Bioethics Advisory Committee seeks public feedback on the use of personal information in biomedical research
Consultation Paper distributed to 70 religious, professional and scientific organisations, and healthcare and research institutions in Singapore to seek their views
Over the past two years, the Bioethics Advisory Committee (BAC) has thoroughly examined the ethical, legal and social issues arising from the use of personal information in biomedical research. This was achieved by studying various policies and guidelines adopted in other leading jurisdictions and recommendations made by national and international organisations. Local and international experts were also consulted.
The BAC has prepared a Consultation Paper entitled “The Use of Personal Information in Biomedical Research”. Key ethical, legal and social issues covered in this paper are:
- Legal protection of personal information in biomedical research;
- Obtaining informed consent for biomedical research;
- Ethical considerations provided by the BAC include:
- Privacy and confidentiality considerations; and
- Access to personal information by third parties such as employers and insurers.
The Consultation Paper proposes 13 recommendations to address these issues.
Associate Professor Terry Kaan, Chairman of the Human Genetics Subcommittee says: “For biomedical research to develop in Singapore, it is essential for researchers to have access to medical information and other kinds of personal information. I think most people are supportive of research. Having clear rules about how such information may be used, and ensuring that there are appropriate safeguards in place for the protection of such information will encourage people to participate and help in such research in the confidence that their privacy and the confidentiality of their private information will be protected. I think we also need to consider establishing laws to support the work of disease registries, which are crucial in national health care planning and policy, and in advancing treatment for the diseases that affect us most here in Singapore. The development of a legal privacy protection regime will help reinforce public confidence in privacy safeguards, and allow registries to function properly. This will bring us in line with the personal information protection regimes of most major scientific jurisdictions.”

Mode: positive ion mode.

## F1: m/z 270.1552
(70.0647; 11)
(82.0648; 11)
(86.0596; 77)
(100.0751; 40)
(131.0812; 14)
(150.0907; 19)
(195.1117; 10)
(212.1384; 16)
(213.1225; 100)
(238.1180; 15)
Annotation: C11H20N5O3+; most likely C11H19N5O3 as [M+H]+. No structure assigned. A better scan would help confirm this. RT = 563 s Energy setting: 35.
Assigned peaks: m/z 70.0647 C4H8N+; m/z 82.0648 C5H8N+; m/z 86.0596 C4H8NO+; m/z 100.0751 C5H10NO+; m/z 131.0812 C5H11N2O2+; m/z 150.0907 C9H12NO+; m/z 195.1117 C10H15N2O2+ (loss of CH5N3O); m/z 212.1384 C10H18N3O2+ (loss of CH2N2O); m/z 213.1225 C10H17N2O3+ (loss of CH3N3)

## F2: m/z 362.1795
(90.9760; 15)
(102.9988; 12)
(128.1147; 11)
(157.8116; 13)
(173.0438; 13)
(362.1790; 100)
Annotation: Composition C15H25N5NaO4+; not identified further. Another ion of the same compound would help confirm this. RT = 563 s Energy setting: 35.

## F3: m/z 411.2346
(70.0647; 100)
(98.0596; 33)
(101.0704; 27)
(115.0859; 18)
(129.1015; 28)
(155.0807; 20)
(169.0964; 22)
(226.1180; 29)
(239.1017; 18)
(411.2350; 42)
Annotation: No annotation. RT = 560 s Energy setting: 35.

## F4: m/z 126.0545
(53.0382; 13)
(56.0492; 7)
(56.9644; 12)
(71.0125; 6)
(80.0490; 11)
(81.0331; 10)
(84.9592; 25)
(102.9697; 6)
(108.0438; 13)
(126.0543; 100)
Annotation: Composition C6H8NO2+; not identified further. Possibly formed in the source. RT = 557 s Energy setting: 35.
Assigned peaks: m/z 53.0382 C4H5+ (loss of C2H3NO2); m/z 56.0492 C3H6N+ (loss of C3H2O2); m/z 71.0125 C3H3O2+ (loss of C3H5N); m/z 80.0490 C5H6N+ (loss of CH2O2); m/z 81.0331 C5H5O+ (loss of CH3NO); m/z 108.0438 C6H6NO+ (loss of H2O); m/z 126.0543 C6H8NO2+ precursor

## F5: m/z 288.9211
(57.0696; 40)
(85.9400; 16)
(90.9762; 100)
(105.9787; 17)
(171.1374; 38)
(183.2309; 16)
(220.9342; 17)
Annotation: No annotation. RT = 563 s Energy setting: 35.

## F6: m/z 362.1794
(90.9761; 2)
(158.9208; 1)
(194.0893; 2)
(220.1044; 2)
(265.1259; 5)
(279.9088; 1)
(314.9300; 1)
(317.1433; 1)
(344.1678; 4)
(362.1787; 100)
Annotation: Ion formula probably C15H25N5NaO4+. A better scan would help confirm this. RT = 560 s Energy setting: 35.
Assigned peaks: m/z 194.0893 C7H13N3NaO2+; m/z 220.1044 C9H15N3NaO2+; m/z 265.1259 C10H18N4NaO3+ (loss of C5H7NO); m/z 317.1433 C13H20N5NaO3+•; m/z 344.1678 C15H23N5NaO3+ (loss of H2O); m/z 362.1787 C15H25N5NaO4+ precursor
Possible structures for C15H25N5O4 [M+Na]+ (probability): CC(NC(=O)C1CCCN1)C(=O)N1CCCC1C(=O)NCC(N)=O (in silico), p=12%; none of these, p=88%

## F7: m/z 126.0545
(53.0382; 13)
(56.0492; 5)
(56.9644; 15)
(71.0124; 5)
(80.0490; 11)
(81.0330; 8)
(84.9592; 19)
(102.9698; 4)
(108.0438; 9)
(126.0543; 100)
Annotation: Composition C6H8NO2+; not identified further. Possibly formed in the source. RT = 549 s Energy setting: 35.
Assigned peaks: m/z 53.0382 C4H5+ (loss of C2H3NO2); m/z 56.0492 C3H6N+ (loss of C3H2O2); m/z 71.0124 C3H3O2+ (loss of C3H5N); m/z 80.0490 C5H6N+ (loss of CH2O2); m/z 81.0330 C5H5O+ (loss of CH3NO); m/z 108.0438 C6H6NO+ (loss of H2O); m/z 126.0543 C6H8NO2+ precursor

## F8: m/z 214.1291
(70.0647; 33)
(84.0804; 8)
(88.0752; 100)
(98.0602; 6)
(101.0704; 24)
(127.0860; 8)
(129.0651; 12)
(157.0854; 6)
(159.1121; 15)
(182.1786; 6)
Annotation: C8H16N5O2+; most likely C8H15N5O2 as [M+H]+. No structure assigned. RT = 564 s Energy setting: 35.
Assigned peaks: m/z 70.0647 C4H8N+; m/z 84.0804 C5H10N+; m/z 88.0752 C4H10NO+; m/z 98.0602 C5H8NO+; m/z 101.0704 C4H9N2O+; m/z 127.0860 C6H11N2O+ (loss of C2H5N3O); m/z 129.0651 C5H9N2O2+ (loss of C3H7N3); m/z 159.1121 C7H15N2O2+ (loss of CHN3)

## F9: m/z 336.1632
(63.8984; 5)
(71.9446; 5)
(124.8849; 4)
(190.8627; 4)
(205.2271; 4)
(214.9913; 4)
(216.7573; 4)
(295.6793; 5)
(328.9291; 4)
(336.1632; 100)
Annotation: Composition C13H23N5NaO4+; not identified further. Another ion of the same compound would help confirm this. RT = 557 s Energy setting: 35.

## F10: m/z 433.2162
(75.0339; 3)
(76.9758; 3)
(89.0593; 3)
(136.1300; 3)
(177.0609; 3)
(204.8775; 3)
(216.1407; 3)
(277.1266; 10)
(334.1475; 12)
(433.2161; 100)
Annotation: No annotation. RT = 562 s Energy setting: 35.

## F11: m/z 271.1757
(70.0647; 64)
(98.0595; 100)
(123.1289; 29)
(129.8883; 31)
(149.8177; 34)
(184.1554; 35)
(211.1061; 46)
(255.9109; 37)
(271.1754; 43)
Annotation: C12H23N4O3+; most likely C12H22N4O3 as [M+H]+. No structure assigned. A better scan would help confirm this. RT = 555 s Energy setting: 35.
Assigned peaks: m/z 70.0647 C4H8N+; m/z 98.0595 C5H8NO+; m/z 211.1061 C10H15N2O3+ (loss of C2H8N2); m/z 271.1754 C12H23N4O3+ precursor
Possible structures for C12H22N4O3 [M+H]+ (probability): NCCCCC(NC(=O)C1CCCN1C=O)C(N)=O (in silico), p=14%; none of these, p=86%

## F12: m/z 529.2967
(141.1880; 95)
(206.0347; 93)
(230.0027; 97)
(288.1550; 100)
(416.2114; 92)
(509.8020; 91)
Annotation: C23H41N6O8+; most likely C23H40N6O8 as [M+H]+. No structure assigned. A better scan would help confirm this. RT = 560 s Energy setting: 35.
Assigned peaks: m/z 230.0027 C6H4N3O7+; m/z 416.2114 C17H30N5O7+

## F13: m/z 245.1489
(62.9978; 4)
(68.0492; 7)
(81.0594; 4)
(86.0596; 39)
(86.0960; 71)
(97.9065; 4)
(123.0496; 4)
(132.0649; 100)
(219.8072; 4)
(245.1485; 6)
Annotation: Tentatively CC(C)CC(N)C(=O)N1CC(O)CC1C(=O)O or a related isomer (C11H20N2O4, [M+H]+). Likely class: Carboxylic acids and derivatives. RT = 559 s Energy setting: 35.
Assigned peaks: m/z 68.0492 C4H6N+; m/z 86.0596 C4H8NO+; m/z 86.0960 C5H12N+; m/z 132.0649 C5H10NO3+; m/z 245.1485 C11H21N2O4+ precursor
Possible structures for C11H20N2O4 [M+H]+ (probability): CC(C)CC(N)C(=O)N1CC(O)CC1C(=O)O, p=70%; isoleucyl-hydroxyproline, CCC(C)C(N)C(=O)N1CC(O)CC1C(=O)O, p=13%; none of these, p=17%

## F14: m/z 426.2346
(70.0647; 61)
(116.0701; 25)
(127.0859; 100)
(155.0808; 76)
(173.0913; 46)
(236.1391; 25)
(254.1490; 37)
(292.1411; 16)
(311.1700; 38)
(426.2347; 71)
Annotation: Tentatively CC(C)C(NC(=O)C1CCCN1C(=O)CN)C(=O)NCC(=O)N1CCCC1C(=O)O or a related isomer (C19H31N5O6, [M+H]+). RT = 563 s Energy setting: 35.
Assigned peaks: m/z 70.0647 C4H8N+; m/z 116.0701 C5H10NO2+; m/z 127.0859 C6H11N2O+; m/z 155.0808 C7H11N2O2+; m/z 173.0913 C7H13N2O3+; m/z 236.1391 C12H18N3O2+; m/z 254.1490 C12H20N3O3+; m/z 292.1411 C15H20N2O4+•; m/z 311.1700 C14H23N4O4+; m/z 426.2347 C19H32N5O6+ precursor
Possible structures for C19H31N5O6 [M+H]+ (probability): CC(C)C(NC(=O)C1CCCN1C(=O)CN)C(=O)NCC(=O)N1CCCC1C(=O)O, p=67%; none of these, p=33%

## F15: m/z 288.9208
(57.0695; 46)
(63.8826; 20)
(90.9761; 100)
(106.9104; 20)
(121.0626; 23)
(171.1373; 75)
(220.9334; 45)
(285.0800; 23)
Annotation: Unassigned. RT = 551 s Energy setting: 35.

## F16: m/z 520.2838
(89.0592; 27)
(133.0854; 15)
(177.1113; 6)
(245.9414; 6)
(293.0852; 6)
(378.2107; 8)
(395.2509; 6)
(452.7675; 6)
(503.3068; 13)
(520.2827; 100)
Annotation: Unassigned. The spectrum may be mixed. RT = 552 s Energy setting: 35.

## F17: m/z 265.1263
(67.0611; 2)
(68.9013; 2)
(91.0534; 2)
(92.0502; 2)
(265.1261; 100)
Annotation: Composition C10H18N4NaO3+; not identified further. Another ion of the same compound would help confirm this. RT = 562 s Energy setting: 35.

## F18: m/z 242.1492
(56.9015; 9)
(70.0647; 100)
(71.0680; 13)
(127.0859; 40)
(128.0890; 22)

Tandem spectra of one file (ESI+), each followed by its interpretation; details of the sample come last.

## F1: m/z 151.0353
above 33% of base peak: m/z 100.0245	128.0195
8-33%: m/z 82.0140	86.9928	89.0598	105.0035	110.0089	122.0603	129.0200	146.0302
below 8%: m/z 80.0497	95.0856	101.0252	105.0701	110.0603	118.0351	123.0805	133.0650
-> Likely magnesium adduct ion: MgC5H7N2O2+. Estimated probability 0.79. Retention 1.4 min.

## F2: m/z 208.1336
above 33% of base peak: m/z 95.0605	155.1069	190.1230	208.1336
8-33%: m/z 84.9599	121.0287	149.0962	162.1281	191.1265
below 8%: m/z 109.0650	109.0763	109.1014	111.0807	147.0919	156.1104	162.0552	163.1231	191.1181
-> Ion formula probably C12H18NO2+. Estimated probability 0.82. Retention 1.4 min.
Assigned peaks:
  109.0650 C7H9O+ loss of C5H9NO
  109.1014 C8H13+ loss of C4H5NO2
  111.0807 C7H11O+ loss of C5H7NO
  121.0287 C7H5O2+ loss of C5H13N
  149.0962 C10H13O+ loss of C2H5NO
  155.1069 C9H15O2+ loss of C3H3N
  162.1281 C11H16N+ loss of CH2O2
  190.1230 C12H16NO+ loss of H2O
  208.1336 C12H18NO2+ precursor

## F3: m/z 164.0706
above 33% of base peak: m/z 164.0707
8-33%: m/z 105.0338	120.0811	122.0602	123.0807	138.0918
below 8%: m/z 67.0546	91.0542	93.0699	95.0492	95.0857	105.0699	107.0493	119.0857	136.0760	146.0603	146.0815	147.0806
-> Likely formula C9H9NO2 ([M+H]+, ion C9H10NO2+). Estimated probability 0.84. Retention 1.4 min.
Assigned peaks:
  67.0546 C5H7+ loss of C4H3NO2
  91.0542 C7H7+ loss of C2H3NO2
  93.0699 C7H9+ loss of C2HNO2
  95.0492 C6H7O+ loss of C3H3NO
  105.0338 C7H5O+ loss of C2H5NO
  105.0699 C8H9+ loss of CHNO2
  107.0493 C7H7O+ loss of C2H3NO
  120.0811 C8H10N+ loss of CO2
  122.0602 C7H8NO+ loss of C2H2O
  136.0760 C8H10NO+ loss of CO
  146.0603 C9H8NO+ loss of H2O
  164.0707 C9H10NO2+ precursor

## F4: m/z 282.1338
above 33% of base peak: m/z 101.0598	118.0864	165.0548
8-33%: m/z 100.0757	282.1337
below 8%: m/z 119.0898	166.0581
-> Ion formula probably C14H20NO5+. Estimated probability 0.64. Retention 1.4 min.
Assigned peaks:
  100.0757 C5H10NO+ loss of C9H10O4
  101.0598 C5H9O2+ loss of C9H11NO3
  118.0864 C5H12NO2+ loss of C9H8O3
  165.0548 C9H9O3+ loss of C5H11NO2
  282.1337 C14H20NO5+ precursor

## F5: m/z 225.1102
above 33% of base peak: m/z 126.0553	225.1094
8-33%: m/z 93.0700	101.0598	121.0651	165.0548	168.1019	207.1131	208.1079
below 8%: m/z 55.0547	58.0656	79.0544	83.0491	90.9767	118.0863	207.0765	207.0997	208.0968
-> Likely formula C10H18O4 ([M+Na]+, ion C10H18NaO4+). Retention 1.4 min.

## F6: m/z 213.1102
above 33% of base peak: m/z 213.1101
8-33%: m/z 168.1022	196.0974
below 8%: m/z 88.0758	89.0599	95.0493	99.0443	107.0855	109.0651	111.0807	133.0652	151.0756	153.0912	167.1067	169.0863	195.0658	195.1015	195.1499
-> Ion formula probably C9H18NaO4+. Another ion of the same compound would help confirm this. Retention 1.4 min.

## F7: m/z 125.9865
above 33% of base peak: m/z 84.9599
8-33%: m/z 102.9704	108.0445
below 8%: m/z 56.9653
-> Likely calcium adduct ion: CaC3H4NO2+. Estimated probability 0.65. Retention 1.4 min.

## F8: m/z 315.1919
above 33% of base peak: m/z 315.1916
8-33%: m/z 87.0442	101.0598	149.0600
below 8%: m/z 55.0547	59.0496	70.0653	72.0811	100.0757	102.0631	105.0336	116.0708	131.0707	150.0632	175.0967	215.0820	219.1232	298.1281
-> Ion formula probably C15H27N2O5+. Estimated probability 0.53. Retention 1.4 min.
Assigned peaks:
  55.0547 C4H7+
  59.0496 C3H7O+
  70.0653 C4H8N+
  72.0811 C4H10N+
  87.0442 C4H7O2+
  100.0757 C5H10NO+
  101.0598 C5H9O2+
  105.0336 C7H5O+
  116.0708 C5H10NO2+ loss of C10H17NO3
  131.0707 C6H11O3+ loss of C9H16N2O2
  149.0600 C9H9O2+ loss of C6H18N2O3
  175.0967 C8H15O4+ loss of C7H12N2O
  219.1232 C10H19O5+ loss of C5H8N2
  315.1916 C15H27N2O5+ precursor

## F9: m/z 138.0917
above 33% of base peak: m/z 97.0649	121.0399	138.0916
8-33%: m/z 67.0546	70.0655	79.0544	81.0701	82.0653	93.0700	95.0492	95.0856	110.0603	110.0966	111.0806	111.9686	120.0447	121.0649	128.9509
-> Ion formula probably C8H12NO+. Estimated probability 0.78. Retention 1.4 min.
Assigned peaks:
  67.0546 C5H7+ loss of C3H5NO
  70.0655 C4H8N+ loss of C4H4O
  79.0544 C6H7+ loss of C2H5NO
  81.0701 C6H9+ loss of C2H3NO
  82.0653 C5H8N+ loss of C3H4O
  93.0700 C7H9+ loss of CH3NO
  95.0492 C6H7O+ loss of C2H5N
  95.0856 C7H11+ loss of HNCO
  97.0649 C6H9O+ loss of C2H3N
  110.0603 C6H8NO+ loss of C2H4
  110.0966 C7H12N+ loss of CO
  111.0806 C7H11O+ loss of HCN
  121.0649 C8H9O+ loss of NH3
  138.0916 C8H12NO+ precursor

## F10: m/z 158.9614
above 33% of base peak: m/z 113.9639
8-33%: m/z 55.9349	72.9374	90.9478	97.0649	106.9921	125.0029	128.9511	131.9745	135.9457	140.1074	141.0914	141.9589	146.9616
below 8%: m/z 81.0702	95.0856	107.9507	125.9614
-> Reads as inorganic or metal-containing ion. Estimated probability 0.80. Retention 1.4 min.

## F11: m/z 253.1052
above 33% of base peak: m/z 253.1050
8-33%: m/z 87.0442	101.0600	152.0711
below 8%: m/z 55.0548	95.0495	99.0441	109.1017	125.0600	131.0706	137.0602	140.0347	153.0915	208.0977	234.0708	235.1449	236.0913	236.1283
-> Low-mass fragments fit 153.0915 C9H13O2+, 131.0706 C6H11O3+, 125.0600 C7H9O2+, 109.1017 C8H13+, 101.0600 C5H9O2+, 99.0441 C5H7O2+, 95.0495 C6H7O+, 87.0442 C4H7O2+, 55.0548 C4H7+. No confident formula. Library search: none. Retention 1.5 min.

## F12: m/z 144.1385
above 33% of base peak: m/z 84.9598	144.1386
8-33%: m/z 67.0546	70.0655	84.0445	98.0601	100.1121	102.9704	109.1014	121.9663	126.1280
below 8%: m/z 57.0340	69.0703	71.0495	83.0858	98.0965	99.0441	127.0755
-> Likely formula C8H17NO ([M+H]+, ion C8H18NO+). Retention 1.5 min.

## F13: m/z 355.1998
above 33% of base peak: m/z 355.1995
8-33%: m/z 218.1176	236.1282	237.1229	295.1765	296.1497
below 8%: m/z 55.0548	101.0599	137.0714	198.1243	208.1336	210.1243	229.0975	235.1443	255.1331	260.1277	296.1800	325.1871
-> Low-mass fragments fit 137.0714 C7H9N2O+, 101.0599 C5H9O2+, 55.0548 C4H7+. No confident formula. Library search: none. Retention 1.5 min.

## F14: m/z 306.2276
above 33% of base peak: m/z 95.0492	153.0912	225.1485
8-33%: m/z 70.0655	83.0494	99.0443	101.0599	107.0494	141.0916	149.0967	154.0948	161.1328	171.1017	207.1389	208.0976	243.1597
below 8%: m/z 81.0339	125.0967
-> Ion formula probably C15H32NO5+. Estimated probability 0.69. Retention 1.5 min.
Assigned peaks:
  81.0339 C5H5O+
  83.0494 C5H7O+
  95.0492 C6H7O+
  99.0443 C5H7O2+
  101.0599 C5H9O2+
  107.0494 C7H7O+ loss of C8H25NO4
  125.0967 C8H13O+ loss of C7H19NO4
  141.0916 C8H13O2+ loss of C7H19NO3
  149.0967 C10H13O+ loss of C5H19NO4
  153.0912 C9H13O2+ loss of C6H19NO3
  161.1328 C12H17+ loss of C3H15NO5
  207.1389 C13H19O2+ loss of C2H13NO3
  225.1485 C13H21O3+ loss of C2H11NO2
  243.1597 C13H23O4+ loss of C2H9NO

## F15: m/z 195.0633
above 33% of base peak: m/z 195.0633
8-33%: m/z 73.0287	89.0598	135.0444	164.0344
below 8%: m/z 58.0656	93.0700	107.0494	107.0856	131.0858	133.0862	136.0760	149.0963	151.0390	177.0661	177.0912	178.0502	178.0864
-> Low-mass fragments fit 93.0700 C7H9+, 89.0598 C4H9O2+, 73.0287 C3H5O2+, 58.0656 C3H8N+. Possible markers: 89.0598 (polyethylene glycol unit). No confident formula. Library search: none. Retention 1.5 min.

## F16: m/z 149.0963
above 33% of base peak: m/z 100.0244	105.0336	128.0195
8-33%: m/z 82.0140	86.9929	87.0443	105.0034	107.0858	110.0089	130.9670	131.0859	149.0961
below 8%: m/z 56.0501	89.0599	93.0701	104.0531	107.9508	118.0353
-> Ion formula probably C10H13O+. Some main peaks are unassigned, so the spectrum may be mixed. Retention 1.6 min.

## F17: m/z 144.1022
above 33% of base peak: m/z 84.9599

BAC Chairman, Professor Lim Pin agrees with Associate Professor Kaan, adding: “It should be stressed that a legal privacy protection regime is to facilitate biomedical research, and not to impede its progress. A legal privacy protection regime will help prevent possible ethical lapses regarding privacy and confidentiality from occurring and thus safeguard and promote Singapore’s reputation as a responsible and safe country for carrying out biomedical research. This will bring about multiple benefits such as the possibility of collaboration with other countries for biomedical research.”
The Consultation Paper will be distributed to 70 organisations and institutions seeking their views on the issues discussed and the recommendations proposed. The BAC also welcomes comments from the public. Those interested in providing their views could obtain a copy of the Consultation Paper at www.bioethics-singapore.org and should send their responses by 31 July 2006 to:
All comments received will be carefully considered before the final recommendations are made to the Steering Committee on Life Sciences. The BAC plans to publish all written responses received, unless it receives a request to consider responses confidential.
List of Recommendations
The Legal Protection of Personal Information
We recommend that the relevant authorities consider establishing a legal framework for the use of personal information in biomedical research.